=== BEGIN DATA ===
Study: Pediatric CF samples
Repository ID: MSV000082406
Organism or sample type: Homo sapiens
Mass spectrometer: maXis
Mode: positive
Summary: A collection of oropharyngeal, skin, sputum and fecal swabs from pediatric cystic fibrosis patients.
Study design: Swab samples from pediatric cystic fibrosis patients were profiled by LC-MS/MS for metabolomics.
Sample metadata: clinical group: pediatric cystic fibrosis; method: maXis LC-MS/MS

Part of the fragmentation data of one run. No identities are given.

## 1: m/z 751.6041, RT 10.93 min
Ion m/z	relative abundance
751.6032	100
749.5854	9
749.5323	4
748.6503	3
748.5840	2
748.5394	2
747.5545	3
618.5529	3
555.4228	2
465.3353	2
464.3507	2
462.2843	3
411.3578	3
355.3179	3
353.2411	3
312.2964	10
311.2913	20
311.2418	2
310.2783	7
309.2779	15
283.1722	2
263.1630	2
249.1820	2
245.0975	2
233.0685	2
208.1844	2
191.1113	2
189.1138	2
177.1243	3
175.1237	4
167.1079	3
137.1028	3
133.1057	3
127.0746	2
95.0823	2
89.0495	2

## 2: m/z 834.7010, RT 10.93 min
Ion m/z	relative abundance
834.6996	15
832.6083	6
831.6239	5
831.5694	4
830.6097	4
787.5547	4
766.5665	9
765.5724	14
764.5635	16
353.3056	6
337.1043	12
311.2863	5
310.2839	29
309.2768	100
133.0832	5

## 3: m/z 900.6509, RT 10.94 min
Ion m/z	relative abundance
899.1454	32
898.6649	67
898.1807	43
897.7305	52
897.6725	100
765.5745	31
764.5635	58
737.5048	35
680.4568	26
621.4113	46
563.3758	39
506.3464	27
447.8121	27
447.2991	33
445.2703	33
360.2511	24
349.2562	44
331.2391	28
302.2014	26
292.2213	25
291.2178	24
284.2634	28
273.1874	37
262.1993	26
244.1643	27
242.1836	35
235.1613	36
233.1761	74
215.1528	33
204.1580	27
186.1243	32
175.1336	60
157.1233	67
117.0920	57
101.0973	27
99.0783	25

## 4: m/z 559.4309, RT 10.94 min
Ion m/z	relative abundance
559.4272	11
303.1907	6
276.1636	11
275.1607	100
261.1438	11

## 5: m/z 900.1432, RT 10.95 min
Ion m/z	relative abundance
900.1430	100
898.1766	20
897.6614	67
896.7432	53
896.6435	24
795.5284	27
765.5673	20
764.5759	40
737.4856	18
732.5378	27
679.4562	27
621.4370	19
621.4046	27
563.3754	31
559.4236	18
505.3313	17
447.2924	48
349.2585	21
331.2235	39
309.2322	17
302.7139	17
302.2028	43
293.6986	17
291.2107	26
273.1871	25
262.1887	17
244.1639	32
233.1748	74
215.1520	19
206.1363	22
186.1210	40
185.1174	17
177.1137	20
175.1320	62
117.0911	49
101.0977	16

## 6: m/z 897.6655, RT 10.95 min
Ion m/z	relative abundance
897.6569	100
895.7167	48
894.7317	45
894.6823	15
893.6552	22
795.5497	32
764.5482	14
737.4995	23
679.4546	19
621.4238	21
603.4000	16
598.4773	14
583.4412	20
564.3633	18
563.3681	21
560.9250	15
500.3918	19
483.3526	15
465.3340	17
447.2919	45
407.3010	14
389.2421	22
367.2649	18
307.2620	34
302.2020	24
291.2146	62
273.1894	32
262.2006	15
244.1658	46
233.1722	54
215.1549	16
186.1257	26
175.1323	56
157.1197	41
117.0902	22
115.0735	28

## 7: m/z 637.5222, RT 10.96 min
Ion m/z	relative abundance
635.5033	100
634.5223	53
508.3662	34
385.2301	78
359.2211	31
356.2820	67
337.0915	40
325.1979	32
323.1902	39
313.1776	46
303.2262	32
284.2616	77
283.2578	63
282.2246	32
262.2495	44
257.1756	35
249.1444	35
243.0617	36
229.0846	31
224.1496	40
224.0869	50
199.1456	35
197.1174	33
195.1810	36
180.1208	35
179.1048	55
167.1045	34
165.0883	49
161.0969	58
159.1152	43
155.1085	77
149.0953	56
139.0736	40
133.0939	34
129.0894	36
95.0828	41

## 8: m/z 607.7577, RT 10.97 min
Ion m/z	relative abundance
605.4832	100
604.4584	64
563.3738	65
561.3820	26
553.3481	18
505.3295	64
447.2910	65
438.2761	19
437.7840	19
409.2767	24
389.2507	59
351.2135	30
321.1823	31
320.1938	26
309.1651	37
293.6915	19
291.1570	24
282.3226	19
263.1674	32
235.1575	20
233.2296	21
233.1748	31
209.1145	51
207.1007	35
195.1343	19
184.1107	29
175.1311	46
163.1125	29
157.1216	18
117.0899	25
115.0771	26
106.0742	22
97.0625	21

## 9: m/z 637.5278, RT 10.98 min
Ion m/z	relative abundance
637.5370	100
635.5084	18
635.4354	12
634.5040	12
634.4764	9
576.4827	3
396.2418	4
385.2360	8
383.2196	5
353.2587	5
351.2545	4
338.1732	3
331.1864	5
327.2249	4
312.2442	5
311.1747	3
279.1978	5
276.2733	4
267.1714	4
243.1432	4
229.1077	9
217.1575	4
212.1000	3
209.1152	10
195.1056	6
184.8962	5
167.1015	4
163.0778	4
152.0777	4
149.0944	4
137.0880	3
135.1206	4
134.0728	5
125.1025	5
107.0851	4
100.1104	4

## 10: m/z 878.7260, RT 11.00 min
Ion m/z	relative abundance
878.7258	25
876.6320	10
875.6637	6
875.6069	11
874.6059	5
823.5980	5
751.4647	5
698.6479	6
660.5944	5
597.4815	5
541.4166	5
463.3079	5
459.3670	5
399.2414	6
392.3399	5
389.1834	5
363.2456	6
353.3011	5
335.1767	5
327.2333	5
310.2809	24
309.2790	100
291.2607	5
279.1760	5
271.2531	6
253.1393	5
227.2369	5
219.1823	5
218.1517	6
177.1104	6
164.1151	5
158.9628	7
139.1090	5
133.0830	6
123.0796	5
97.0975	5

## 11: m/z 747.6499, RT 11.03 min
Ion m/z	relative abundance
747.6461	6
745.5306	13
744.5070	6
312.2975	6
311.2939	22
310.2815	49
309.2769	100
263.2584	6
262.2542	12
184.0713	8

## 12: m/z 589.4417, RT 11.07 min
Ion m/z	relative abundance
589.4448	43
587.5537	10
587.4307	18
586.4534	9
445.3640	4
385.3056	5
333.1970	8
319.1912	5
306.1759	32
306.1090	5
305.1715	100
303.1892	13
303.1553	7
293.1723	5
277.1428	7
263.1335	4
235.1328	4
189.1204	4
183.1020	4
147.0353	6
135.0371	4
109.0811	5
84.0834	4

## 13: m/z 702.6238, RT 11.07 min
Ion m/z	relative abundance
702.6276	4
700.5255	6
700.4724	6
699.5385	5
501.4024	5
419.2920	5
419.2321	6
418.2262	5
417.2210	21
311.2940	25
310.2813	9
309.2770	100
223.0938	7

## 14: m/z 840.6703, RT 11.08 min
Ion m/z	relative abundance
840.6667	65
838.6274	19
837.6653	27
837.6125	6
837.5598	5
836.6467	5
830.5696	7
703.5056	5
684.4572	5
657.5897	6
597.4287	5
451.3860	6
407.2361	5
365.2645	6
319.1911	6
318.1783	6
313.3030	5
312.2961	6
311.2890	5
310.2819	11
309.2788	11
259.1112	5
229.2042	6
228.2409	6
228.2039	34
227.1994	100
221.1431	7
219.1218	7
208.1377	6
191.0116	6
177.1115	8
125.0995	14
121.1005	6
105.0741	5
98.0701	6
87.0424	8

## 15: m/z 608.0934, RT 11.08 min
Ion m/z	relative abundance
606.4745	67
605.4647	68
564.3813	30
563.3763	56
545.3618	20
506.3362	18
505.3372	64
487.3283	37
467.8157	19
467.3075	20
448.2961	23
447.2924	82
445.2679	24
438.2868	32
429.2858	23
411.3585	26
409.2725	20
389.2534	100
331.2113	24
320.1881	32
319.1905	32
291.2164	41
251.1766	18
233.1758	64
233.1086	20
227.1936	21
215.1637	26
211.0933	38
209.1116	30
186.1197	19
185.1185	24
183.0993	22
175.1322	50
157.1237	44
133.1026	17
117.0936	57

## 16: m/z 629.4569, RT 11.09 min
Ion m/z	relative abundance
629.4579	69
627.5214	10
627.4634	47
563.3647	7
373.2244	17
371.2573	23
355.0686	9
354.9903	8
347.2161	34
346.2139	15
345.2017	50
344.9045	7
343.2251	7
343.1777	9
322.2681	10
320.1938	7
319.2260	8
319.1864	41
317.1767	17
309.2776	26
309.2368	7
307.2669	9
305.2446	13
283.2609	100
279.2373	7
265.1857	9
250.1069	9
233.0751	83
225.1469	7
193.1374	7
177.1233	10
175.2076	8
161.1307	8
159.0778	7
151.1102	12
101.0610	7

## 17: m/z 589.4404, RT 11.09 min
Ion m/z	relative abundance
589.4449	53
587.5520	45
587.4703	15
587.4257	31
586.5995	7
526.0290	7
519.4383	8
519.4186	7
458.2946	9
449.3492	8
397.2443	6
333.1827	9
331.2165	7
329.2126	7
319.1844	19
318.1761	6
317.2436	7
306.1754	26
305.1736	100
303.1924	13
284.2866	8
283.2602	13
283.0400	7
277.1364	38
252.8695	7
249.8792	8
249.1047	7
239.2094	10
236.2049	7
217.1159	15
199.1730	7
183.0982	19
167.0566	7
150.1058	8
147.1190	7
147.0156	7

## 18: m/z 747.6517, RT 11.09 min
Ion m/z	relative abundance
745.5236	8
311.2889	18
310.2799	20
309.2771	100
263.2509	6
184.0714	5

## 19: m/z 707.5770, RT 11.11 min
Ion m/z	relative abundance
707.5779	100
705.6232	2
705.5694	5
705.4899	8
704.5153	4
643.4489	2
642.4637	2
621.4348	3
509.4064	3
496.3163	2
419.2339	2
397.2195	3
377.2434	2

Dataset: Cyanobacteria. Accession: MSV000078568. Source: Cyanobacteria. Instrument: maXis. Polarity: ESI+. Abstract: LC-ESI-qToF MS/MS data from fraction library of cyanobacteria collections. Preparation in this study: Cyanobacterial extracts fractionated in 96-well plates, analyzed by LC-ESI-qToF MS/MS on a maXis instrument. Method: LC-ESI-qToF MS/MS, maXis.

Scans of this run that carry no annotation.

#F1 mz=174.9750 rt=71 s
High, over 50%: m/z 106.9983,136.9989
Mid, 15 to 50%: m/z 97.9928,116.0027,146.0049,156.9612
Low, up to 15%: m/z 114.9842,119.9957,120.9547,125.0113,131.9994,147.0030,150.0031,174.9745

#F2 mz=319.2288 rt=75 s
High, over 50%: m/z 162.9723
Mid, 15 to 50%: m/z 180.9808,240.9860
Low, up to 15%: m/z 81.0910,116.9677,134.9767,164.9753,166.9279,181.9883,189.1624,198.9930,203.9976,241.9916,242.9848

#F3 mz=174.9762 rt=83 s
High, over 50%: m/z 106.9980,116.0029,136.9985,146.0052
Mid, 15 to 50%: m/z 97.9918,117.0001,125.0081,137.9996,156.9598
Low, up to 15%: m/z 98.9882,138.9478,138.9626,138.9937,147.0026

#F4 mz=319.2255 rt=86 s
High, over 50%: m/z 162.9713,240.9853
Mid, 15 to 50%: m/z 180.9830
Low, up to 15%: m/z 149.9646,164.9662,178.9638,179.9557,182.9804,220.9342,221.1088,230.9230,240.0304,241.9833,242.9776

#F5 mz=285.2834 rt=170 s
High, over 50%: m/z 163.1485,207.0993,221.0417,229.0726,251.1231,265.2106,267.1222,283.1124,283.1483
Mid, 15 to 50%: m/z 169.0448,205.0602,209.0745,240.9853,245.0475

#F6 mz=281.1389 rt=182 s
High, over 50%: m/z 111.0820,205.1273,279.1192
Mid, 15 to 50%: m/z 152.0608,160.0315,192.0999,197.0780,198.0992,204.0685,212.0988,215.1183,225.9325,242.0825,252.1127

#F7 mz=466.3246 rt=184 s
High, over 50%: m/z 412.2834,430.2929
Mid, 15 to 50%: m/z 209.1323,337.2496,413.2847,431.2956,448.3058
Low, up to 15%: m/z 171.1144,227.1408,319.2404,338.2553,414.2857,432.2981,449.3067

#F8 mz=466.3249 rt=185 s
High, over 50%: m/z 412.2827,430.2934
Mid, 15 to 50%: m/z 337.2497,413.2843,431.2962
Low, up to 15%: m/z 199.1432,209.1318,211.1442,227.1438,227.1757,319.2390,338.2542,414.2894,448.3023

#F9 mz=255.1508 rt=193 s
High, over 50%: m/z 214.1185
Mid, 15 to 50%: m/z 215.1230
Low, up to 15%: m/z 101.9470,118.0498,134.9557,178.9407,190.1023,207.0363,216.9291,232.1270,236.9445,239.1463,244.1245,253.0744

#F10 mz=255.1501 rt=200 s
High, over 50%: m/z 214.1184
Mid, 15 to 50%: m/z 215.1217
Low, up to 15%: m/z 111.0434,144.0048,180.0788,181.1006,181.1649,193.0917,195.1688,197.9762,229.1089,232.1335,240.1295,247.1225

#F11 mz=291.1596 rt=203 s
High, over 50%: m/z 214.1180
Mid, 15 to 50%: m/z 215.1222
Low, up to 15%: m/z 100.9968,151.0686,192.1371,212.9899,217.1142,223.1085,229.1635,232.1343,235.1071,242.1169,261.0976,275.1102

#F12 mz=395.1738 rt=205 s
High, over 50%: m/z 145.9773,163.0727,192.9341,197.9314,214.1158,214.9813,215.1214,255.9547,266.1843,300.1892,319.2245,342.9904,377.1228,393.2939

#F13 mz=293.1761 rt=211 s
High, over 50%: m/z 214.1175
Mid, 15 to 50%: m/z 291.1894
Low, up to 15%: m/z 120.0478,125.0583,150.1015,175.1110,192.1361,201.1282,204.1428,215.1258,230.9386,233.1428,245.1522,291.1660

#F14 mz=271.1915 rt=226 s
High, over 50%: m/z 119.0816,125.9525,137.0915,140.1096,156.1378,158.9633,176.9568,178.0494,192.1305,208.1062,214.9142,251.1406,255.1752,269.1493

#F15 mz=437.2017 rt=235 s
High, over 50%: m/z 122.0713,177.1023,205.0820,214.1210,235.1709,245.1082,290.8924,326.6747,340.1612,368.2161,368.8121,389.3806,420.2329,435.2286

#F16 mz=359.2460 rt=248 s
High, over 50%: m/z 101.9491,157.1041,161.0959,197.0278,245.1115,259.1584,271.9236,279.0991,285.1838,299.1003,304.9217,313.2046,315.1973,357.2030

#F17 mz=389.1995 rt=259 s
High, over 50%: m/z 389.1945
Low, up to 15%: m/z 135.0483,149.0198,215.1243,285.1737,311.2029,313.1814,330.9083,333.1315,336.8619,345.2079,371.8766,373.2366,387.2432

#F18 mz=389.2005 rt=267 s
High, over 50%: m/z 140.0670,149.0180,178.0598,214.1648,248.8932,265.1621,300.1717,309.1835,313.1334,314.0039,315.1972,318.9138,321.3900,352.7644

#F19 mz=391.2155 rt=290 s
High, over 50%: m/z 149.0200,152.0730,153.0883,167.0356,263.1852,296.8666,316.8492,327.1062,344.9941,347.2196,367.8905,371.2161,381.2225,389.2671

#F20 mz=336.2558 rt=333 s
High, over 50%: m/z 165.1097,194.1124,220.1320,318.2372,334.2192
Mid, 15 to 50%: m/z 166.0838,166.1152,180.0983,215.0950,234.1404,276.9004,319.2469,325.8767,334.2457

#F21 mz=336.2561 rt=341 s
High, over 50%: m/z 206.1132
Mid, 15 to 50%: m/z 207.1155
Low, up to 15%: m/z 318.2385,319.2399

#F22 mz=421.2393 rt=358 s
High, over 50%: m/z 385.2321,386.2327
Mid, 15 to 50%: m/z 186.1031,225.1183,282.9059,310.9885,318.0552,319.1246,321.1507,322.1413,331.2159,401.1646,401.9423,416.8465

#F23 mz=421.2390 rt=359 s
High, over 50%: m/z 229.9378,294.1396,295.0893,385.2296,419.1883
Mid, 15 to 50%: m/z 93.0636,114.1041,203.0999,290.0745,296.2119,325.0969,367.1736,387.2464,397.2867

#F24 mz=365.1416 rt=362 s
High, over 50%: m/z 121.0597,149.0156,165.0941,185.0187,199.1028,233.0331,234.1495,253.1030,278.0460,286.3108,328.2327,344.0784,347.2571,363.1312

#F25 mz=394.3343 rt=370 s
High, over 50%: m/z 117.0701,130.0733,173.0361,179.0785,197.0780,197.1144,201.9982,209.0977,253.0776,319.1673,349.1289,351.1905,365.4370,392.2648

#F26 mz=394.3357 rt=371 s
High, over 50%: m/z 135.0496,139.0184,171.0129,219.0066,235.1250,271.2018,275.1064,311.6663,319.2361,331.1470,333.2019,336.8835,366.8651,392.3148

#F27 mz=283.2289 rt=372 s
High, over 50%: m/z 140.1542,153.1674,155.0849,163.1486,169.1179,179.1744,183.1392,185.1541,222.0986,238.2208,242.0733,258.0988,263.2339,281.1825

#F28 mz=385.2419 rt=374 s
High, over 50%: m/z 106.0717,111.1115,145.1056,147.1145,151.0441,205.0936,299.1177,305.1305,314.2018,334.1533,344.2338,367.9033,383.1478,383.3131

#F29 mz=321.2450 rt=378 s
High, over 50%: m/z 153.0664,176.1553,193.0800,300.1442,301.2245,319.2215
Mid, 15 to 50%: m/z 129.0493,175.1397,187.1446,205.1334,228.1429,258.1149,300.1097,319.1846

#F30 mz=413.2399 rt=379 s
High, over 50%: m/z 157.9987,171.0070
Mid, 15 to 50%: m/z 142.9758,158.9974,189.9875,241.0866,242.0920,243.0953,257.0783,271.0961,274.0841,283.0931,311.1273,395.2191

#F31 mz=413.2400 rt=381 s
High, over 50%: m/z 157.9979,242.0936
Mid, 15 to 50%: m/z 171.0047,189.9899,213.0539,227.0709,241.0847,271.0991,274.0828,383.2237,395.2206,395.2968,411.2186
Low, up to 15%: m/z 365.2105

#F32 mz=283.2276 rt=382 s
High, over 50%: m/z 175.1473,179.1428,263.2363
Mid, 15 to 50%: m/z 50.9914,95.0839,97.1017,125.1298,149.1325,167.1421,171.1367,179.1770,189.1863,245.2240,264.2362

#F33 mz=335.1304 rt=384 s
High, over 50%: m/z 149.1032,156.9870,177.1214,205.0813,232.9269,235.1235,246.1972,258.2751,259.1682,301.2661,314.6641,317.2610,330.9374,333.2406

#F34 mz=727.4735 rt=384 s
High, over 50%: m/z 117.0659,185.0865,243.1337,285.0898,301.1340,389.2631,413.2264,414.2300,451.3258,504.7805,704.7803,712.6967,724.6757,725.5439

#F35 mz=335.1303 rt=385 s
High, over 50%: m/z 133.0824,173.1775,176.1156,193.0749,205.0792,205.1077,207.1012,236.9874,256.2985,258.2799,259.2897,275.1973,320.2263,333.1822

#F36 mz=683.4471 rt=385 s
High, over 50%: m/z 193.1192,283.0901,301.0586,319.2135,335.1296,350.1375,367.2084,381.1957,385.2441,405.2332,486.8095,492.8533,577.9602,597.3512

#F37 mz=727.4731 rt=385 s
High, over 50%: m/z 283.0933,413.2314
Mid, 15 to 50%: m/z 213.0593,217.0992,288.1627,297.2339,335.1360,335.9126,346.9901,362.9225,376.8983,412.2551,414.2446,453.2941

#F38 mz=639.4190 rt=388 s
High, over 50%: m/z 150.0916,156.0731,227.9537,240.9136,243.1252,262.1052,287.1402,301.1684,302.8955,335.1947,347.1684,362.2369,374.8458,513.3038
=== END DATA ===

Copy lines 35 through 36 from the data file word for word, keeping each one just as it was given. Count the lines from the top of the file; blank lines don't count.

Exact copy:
245.0975	2
233.0685	2